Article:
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The Rays will use a DH rotation


Edgar Martinez’s and David Ortiz’s Hall of Fame cases often get bogged down in “they’re only part-time players” and “anyone can just DH” arglebargle.

But when you look around you realize that there are fewer and fewer guys who can make the full-time DH thing work. Indeed, there are 15 teams who use a DH most games but only five guys qualified for the batting title out of the DH position in 2013. And one of them was Adam Dunn for cryin’ out loud.

Yep, the days of the dedicated DH seem to be dwindling. And you can add the Rays to the list of teams which have decided to go with DH-by-committee rather than just give the job to some hitter who is too creaky or too clunky to field any longer. Here’s Roger Mooney of the Tampa Tribune:

Executive vice president of baseball operations Andrew Friedman said at last week’s general managers meetings that his team could employ a four-man rotation through the DH spot in 2014 with Matt Joyce and David DeJesus as the left-handed half of that quartet and Wil Myers and Desmond Jennings swinging from the right side.

Makes sense after several years of the Pat Burrell/Johnny Damon/Luke Scott parade. Which at times was OK — mostly from Scott — but was not so good that it was worth dedicating a roster spot. Playing platoons and keeping guys fresh with this rotation is bound to provide way better production at way better cost than almost anything else the Rays could do about the DH spot this winter.

Kyle Schwarber is in The Best Shape of His Life

CHICAGO, IL - AUGUST 16:  Injured player Kyle Schwarber #12 of the Chicago Cubs is seen in the dugout before a game against the Milwaukee Brewers at Wrigley Field on August 16, 2016 in Chicago, Illinois.  (Photo by Jonathan Daniel/Getty Images)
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Kyle Schwarber made a quicker-than-expected recovery from ACL surgery and then, after an Arizona Fall League rehab assignment, was shuttled up to Cleveland for the World Series. But that’s not all he has done.

Schwarber is now the latest ever Best Shape of His Life All-Star. Or so says Kris Bryant, talking to Patrick Mooney of CSNChicago.com:

“We’ve seen first-hand the work that he’s putting in and how hard he’s been going . . . Honestly, I saw him out — maybe a couple weeks after his surgery — and he’s moving around, walking. And I’m like: ‘Dang, this guy’s not human. How? I saw your leg bend in half, and you’re walking around. This is unbelievable . . .(It’s) watching him dripping with sweat every single day. Every single day, this guy is drenched. I feel like he’s in the best shape of his life (now). There was no doubt in my mind that he could do it. It was just a matter of if they let him.”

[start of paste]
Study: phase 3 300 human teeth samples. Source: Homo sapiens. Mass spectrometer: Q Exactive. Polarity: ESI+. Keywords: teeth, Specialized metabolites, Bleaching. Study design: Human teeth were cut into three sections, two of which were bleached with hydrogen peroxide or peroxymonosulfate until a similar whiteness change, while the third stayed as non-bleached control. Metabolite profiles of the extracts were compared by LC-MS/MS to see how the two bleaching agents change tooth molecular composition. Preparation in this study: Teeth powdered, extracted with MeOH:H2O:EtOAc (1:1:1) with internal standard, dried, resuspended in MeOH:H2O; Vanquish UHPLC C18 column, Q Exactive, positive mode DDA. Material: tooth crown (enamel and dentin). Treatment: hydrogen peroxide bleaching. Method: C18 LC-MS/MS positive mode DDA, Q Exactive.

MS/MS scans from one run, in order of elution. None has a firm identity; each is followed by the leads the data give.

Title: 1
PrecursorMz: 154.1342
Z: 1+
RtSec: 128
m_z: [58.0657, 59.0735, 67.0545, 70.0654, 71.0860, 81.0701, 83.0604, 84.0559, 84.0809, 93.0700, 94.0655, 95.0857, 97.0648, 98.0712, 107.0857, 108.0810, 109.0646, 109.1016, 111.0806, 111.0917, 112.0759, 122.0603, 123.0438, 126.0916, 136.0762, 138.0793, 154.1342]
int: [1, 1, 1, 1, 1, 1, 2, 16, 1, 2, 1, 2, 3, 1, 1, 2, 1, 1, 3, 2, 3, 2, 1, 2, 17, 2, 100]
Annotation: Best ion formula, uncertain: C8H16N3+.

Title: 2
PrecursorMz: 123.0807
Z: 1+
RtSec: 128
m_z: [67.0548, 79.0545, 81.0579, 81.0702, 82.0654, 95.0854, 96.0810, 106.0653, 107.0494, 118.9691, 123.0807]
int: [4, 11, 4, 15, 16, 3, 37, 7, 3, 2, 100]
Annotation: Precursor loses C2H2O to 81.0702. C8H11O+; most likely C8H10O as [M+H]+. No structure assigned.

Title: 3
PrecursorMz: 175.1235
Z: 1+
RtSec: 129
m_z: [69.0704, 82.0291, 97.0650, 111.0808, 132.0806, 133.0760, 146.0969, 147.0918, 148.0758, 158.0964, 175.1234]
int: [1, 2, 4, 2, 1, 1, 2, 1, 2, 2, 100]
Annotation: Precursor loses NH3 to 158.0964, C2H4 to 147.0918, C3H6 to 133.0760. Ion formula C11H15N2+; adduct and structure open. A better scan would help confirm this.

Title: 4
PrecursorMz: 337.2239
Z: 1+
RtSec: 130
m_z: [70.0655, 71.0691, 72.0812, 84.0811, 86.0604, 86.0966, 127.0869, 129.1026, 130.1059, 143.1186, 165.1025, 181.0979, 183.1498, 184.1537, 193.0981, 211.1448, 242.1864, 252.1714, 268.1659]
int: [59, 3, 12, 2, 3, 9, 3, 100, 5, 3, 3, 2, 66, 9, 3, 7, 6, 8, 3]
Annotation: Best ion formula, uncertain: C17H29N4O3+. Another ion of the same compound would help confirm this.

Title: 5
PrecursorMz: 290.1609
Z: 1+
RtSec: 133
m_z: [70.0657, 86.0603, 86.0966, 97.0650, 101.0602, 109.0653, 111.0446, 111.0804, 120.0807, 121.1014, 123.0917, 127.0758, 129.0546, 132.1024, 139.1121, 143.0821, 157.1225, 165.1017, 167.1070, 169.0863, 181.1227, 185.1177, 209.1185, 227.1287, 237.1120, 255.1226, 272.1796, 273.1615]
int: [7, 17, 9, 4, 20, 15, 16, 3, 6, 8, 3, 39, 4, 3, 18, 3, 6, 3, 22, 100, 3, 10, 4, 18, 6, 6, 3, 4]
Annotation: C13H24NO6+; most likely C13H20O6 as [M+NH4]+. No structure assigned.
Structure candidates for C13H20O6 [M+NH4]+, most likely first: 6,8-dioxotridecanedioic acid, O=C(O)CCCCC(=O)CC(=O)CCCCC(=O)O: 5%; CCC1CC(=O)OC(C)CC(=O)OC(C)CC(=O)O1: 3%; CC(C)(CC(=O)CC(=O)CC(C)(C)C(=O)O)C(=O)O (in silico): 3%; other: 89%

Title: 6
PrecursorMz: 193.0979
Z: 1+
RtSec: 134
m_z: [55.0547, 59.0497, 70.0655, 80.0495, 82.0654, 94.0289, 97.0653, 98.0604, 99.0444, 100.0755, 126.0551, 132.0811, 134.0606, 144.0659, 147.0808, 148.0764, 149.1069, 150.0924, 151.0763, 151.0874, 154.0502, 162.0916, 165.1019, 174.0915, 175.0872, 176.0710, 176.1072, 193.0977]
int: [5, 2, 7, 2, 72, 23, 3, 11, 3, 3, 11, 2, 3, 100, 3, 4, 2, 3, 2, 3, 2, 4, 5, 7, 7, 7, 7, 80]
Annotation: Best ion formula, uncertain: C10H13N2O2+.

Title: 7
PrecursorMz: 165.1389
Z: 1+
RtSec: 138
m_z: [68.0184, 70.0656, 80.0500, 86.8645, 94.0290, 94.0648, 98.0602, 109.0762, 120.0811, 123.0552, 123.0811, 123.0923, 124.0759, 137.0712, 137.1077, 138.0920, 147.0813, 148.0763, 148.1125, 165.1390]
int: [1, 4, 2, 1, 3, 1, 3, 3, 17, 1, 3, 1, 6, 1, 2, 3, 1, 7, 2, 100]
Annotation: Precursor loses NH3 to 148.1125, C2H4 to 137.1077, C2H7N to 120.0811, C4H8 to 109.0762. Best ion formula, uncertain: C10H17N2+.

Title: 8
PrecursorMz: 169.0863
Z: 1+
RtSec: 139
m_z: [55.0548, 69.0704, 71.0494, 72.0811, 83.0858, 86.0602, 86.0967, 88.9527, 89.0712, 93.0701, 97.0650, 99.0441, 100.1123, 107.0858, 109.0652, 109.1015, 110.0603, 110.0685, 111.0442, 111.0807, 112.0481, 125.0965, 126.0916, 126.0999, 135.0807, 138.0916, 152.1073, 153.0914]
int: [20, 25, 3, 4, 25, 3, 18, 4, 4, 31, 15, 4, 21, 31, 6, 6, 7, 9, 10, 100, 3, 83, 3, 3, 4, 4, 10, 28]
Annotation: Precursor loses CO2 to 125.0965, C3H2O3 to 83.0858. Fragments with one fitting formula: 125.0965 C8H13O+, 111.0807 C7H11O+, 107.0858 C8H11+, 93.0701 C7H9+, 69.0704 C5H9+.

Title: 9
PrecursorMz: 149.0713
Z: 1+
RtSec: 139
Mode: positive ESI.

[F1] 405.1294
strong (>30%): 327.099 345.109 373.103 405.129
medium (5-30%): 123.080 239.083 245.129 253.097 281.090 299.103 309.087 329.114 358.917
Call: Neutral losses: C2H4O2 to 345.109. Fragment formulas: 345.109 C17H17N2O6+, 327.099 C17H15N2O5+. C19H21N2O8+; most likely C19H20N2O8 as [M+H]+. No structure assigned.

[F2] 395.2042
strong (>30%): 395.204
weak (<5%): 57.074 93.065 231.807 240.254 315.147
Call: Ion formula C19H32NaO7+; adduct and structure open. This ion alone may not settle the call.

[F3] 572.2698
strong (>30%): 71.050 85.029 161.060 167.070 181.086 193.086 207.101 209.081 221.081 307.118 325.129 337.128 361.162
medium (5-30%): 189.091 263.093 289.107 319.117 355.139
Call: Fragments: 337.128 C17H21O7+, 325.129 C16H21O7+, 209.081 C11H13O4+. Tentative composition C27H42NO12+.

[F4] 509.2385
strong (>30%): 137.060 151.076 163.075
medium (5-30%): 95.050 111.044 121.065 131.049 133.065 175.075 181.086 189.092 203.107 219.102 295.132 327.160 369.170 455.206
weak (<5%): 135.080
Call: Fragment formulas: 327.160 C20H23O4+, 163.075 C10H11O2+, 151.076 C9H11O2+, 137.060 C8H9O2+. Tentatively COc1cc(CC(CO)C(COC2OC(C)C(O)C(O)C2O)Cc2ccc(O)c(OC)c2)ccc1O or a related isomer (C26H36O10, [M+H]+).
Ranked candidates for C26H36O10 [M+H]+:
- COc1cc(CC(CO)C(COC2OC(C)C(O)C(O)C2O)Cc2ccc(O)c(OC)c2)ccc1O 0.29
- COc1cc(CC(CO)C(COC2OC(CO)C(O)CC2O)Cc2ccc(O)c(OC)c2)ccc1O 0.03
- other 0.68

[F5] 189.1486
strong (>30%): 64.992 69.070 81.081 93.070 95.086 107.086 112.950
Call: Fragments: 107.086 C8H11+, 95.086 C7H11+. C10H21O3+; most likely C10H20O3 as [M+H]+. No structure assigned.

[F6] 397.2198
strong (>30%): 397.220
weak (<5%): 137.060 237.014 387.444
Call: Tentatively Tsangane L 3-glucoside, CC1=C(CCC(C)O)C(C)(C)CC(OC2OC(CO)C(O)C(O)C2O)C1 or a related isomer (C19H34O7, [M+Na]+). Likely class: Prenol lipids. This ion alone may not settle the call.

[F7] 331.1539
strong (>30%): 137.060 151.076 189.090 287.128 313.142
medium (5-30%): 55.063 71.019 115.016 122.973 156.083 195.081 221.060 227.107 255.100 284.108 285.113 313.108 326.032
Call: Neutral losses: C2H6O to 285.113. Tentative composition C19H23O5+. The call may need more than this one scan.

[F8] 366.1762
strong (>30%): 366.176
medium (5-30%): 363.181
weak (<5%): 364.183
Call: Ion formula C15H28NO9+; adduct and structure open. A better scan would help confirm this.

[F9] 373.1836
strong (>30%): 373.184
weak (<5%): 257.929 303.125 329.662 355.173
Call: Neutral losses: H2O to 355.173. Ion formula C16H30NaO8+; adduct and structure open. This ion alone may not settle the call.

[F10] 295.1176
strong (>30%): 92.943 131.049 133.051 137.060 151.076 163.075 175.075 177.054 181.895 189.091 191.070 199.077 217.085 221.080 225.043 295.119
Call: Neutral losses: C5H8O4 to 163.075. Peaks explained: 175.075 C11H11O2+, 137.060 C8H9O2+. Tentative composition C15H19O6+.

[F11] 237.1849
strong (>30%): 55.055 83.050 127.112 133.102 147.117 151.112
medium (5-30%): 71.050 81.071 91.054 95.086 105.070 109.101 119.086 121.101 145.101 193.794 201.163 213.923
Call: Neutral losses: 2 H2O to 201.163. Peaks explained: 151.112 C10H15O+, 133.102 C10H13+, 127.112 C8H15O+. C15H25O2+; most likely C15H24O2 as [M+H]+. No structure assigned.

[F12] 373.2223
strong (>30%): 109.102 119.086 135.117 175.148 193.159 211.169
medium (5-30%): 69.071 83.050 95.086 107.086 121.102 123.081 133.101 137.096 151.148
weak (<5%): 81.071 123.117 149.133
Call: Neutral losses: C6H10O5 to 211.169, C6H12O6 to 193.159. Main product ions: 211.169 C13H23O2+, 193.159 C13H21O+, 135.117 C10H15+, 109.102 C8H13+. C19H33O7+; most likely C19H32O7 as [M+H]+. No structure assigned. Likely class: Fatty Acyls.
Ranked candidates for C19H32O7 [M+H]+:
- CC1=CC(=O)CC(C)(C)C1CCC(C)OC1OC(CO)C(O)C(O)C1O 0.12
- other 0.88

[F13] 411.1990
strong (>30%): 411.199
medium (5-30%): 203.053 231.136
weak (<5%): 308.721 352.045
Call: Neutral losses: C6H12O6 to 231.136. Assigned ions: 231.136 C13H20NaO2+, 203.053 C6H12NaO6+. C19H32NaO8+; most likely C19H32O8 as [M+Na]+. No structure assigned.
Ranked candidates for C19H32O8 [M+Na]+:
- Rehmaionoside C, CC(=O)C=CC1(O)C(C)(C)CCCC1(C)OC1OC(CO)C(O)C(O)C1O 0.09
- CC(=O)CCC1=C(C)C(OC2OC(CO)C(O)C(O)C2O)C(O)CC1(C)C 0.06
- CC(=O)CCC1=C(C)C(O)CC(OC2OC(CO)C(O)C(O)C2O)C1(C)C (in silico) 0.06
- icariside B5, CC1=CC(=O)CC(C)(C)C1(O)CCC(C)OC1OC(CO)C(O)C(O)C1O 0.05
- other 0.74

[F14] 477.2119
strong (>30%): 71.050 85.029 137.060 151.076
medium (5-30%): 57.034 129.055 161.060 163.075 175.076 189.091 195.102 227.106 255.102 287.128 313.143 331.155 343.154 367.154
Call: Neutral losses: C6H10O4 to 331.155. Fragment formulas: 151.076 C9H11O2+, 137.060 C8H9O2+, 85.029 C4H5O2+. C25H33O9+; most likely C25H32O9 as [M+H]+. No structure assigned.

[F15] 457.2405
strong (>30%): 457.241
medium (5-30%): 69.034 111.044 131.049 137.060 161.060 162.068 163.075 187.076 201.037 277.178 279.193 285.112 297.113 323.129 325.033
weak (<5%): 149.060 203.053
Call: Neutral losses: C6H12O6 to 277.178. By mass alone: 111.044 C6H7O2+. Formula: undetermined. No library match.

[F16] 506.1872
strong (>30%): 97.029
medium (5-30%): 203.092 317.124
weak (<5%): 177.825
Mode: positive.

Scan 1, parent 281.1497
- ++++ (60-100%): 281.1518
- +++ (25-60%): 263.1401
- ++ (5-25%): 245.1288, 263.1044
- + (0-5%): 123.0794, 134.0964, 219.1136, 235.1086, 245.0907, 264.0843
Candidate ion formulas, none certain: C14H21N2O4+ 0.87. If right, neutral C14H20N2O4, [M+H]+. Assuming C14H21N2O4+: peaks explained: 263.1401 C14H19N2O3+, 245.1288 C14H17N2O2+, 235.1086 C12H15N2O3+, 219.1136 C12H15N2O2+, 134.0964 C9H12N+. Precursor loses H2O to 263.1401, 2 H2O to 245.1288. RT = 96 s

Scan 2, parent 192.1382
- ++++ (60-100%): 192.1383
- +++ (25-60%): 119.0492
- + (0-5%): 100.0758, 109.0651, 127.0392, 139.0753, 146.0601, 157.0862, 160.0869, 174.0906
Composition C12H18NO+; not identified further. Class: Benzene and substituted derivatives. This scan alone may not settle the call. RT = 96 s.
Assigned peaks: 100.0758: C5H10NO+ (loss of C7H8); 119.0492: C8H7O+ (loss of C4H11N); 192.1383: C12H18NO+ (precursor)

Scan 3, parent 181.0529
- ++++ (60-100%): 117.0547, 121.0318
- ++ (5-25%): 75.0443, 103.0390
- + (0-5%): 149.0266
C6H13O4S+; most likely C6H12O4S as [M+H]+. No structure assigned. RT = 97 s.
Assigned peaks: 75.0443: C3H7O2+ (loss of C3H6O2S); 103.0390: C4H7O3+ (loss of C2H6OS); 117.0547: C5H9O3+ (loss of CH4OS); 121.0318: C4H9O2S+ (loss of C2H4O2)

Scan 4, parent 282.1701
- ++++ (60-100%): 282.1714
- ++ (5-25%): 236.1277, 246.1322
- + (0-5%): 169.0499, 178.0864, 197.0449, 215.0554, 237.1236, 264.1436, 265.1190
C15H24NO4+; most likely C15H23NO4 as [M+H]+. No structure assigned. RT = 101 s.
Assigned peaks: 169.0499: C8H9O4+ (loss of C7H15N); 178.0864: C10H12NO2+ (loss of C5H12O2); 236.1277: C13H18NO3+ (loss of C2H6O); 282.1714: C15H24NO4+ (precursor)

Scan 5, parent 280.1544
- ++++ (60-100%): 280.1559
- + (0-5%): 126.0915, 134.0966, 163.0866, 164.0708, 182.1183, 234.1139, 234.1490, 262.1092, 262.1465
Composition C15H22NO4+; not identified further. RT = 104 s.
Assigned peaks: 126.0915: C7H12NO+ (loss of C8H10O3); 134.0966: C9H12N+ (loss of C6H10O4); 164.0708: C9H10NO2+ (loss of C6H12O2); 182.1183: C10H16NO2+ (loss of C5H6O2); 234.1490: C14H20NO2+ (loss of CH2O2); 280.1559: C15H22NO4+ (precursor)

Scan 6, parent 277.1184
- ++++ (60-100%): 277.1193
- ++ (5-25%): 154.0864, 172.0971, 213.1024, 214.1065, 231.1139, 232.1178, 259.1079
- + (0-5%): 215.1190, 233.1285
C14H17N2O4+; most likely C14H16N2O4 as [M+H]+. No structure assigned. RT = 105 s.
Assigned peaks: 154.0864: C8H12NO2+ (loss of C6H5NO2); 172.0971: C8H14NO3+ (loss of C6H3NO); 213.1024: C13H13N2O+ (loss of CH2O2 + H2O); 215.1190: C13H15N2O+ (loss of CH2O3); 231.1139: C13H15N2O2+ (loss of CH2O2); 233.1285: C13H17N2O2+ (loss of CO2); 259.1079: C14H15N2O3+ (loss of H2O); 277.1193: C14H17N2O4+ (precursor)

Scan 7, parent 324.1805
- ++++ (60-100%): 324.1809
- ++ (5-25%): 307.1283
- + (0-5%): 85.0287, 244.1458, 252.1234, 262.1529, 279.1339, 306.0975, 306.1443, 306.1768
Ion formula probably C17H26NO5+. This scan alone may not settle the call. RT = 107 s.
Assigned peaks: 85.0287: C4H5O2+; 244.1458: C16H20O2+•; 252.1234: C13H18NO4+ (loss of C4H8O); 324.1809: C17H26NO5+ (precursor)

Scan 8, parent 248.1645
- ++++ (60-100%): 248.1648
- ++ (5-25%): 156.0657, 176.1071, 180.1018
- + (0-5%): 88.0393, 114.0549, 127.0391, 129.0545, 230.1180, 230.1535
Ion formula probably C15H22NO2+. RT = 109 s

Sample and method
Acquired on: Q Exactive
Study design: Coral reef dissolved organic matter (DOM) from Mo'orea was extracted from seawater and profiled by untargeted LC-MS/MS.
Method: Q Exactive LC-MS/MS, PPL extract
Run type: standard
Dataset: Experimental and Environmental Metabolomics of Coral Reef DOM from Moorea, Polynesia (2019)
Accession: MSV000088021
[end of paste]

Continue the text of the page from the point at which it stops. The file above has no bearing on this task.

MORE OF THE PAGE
May as well just forfeit now, Indians. No way you can deal with an October BSOHL guy.


The Red Sox may not hire a general manager after all

Boston Red Sox President of Baseball Operations Dave Dombrowski talks with reporters during a baseball news conference at Fenway Park in Boston, Tuesday, Oct. 13, 2015. (AP Photo/Charles Krupa)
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When Mike Hazen left the Red Sox to go run the Diamondbacks, the Red Sox set out to look for a new general manager to replace him. Now, according to Pete Abraham, they may not replace him after all. Instead, president Dave Dombrowski may just leave the seat vacant and run the Sox all by himself.

Which, to be clear, is something Dombrowski is more than capable of doing, as he has been a general manager for decades now. A lot of this stuff is a function of job title-inflation, with guys in Dombrowski’s position being given elevated titles despite the fact that they are, more or less, still running the baseball operations department like they did when they were merely general managers. GM, meanwhile, has become a less authoritative position in many organizations, making it a somewhat less visible and perhaps less desirable job than it used to be.

Not that it’s totally about optics. The job of running a ball club is a lot more complicated than it used to be, and having one guy who can run big picture stuff and close deals like Dombrowski with another one being in charge of the more day-to-day tasks of the top baseball executive may be ideal. It also may help reign in some of the excesses of the top guy. Dombrowski, after all, may have been a master of a the big deal while running the Tigers, but in a lot of ways the win-now philosophy cost the club a lot of money and a lot of lower level talent. Another voice with a decent degree of power may be useful in that mix. As may a clear line of succession should Dombrowski decide to move on in a year or two.

Interesting times.